I’m pleased to announce that I’ve finally taken delivery on a Denecke TS-3 timecode slate and a Mozegear Q28 timecode lockbox.
For the very highest quality audio, it’s necessary to use the recorded files that are provided by your soundperson… the quality of the digital converters in my Sound Devices 664 just sound better than camera audio files. Yes, it requires more work to sync the audio with the video, but the differences are apparent… especially when you listen to the two files side-by-side
My Denecke TS-3 timecode slate
There have been a number of workflows proposed for getting timecode on DSLR video, with varying degrees of success. But a timecode slate is still considered an industry standard sync aid, since it gives a visual confirmation of the timecode numbers that can be checked at a glance.
I’ve needed a timecode slate for a long time, especially on DSLR shoots, where dual-system audio recording is a must. The inputs on DSLR cameras rely on a single, unbalanced, non-locking 3.5mm connector, and I refuse to rely on the camera as a recording device. I did a 5d shoot once where the producers assured me that “… it’ll be fine, we always do it this way…” and the audio mysteriously disappeared. Had I not been recording a duplicate signal to my Sony recorder, two days and many, many thousands of dollars would have been wasted on a silent movie.
The only problem with timecode slates is the cost. They aren’t often available used, and the few that I have seen were pretty badly beaten up. New slates are expensive. But I finally bit the bullet this year and purchased a Denecke TS-3EL from Trew Audio in Nashville, my preferred supplier. And yes, it’s the backlit version so you can see it in low light situations.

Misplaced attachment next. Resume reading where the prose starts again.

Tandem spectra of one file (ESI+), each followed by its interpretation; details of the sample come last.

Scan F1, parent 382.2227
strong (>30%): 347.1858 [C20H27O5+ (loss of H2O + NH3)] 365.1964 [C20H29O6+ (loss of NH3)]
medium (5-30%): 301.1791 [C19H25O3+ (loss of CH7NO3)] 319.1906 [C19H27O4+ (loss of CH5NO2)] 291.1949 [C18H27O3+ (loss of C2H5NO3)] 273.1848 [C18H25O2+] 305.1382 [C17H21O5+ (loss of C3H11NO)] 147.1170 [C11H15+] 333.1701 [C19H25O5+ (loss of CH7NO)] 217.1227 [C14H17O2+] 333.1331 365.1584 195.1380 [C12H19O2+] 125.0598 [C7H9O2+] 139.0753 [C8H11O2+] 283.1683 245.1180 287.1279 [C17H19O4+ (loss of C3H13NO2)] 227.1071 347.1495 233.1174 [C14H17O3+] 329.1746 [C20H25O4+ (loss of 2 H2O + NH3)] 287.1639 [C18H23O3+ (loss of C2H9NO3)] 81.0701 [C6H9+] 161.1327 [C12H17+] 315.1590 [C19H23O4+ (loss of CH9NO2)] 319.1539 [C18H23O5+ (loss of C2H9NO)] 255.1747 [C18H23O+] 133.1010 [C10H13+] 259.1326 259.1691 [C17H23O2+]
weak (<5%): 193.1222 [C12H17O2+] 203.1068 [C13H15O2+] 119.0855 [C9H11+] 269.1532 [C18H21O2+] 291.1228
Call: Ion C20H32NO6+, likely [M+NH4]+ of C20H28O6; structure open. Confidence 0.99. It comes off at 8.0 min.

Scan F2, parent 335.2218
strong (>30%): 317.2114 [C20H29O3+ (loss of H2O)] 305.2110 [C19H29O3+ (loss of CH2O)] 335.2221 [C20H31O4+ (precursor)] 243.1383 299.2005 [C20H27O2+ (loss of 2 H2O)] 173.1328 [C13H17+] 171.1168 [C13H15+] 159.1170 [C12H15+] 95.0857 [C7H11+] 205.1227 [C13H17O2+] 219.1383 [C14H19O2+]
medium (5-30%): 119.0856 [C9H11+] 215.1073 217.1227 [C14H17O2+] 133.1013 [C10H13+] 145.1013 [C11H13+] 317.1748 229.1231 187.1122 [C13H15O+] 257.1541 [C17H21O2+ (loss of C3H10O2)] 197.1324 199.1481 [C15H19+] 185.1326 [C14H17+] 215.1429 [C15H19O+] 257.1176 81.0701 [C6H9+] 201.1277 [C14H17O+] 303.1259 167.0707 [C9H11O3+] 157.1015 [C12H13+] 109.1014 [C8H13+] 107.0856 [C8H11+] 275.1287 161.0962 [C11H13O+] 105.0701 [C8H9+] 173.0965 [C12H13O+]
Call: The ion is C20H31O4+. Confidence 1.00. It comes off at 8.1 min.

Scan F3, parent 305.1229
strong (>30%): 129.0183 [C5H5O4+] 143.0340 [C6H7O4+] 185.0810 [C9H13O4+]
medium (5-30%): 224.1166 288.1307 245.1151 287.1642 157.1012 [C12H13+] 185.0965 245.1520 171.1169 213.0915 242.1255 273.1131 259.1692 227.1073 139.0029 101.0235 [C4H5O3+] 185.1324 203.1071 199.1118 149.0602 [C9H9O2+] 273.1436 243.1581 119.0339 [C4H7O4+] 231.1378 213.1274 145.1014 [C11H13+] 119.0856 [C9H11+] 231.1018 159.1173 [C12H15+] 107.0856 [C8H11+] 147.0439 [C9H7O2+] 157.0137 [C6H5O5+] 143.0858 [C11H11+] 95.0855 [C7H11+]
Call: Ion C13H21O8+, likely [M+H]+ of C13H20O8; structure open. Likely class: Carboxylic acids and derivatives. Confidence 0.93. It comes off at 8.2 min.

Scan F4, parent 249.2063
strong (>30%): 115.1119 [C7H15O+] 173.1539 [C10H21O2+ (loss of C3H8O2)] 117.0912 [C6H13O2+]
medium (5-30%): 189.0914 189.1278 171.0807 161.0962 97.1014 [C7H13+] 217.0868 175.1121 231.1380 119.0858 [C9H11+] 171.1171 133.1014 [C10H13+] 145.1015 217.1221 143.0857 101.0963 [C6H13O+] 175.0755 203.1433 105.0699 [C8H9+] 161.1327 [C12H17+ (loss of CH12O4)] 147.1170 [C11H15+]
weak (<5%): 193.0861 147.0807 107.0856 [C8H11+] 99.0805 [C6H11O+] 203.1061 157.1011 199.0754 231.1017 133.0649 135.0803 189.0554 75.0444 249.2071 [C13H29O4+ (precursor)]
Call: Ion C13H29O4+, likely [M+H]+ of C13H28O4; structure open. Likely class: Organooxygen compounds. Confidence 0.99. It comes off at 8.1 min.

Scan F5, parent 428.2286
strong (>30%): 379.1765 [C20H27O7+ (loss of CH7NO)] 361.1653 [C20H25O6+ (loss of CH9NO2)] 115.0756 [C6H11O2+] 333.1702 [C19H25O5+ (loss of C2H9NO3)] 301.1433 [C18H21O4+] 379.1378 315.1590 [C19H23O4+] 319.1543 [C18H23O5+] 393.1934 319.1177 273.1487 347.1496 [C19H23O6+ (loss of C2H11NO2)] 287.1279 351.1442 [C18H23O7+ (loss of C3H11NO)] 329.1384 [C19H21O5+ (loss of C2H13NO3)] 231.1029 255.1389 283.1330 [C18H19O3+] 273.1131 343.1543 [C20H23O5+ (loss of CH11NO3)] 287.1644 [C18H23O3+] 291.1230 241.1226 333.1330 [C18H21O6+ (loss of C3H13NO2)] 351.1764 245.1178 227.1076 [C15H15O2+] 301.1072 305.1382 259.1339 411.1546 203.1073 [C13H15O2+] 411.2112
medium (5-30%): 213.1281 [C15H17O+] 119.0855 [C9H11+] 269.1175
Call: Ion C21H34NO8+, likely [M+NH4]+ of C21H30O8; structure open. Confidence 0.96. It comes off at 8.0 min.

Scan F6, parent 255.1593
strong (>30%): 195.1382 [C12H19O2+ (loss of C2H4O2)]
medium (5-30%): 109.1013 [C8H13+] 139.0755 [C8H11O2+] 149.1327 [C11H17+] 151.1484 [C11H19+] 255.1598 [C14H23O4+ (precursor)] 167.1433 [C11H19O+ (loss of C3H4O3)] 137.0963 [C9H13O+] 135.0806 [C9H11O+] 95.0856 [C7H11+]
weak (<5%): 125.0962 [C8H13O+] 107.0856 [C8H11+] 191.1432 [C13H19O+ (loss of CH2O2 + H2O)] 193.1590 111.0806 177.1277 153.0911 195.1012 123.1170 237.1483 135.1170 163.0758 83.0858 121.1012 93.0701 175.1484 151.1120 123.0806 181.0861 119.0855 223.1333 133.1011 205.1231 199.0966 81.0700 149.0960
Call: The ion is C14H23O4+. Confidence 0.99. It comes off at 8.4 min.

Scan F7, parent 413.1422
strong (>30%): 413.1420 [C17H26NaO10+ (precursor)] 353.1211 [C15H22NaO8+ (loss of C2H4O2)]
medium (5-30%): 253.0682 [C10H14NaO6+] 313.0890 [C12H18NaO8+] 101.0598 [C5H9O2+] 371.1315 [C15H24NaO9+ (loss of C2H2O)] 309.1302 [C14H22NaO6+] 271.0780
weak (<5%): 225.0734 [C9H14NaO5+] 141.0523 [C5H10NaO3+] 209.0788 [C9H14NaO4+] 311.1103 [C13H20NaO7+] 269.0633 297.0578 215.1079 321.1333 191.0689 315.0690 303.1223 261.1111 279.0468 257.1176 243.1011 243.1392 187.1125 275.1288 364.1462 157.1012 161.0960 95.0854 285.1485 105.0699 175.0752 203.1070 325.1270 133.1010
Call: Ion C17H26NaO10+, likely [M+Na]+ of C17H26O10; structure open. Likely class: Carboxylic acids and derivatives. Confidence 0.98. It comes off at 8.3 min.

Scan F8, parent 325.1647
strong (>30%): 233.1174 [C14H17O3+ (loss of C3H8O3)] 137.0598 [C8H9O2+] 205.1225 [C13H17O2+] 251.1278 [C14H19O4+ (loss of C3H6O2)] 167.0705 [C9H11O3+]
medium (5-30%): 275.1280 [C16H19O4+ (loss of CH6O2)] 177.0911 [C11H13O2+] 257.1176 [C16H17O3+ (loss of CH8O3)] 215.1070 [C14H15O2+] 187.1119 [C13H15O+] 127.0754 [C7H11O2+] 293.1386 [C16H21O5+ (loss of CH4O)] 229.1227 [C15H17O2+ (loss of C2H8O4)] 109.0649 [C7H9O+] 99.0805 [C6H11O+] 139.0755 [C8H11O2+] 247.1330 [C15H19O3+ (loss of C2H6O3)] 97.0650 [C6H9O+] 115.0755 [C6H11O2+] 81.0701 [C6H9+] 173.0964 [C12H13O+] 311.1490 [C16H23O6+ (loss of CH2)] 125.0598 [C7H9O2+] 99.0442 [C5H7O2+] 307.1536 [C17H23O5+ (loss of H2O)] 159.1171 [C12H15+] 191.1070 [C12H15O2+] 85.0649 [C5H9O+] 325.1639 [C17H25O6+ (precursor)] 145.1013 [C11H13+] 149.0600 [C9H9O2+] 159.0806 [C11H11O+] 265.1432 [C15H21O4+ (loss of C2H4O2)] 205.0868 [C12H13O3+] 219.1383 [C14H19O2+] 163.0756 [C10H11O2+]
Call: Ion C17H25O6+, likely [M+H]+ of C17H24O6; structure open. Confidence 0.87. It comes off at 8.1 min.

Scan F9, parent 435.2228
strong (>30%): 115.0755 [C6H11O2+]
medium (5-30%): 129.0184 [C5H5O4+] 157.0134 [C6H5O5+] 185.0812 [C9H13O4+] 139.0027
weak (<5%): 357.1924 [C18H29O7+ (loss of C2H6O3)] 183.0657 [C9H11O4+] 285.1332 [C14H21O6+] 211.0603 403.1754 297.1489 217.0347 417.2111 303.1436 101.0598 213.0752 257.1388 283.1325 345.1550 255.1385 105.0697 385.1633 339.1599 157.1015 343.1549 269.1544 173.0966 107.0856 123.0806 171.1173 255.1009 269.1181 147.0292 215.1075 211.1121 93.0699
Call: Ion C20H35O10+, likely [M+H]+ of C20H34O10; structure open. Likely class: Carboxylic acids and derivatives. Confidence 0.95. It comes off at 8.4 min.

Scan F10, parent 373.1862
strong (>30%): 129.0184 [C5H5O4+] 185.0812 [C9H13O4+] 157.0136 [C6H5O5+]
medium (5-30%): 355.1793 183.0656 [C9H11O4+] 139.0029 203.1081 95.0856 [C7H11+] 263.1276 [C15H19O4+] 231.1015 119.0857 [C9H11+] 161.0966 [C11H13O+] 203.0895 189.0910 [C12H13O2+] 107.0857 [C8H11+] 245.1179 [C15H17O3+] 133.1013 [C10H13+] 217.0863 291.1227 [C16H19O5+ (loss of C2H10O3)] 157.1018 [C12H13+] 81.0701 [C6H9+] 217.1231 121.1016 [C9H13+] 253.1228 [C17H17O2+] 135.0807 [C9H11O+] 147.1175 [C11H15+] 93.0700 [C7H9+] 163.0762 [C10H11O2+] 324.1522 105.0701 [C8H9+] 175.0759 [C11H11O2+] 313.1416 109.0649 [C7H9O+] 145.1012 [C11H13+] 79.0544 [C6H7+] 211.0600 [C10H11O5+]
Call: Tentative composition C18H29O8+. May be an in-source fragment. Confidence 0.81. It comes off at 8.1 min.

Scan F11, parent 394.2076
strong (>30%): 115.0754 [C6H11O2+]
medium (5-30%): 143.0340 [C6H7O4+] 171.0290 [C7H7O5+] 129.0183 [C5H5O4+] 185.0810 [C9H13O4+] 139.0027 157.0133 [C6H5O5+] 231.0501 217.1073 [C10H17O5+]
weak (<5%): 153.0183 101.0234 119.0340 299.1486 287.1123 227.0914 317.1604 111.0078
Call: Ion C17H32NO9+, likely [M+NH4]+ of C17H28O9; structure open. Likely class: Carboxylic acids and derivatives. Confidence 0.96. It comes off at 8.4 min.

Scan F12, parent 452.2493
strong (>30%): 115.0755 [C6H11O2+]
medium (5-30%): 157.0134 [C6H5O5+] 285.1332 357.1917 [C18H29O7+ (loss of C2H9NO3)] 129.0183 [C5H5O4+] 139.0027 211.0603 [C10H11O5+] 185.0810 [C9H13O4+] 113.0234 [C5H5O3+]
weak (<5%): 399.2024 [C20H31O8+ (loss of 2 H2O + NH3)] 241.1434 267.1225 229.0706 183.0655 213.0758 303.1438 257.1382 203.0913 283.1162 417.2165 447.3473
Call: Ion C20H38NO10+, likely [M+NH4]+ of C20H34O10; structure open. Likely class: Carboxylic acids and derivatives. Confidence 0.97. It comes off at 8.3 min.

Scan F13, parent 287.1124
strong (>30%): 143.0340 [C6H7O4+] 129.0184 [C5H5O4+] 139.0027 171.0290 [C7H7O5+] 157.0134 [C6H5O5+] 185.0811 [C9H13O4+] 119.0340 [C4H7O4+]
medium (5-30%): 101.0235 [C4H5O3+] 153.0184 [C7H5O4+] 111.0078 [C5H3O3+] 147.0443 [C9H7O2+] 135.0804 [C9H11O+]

The Mozegear Tig Q28 lockbox. The camera department loves the small size and light weight, especially with Red cameras where space to mount things is at a premium.
To go along with it, I also purchased a Mozegear Q28 sync generator. While most cameras can generate a reasonably reliable timecode signal, a few are notorious for wild drifts, errors, resetting to zero when you change a battery, or other shenanigans. An external sync generator solves these problems, and gives a steady source that is nearly always dependable… with good batteries, of course. The Mozegear Q28 is a Camera Department favorite because it is very small and light… about the size of a thin stack of credit cards. I had to sew up a makeshift case for it so it can be attached with velcro. The only trouble I’ve had so far is the cables. I’ve got the BNC output and 5-pin Lemo… fine for Arri Alexa and Red One, but Red Epic, Scarlet and Dragon uses a 4-pin Lemo. And of course, we were shooting on a Scarlet… some days you just can’t win.
One of the things that I wish Mozegear would include is some sort of protective case or wallet, to keep the gear from getting beat up. I suppose there might be some kind of mini cell phone case that might work, but I couldn’t find one so I stitched this one up. Unfortunately that’s about the only option… it’s so small that there’s no profit for a company like PortaBrace to make one.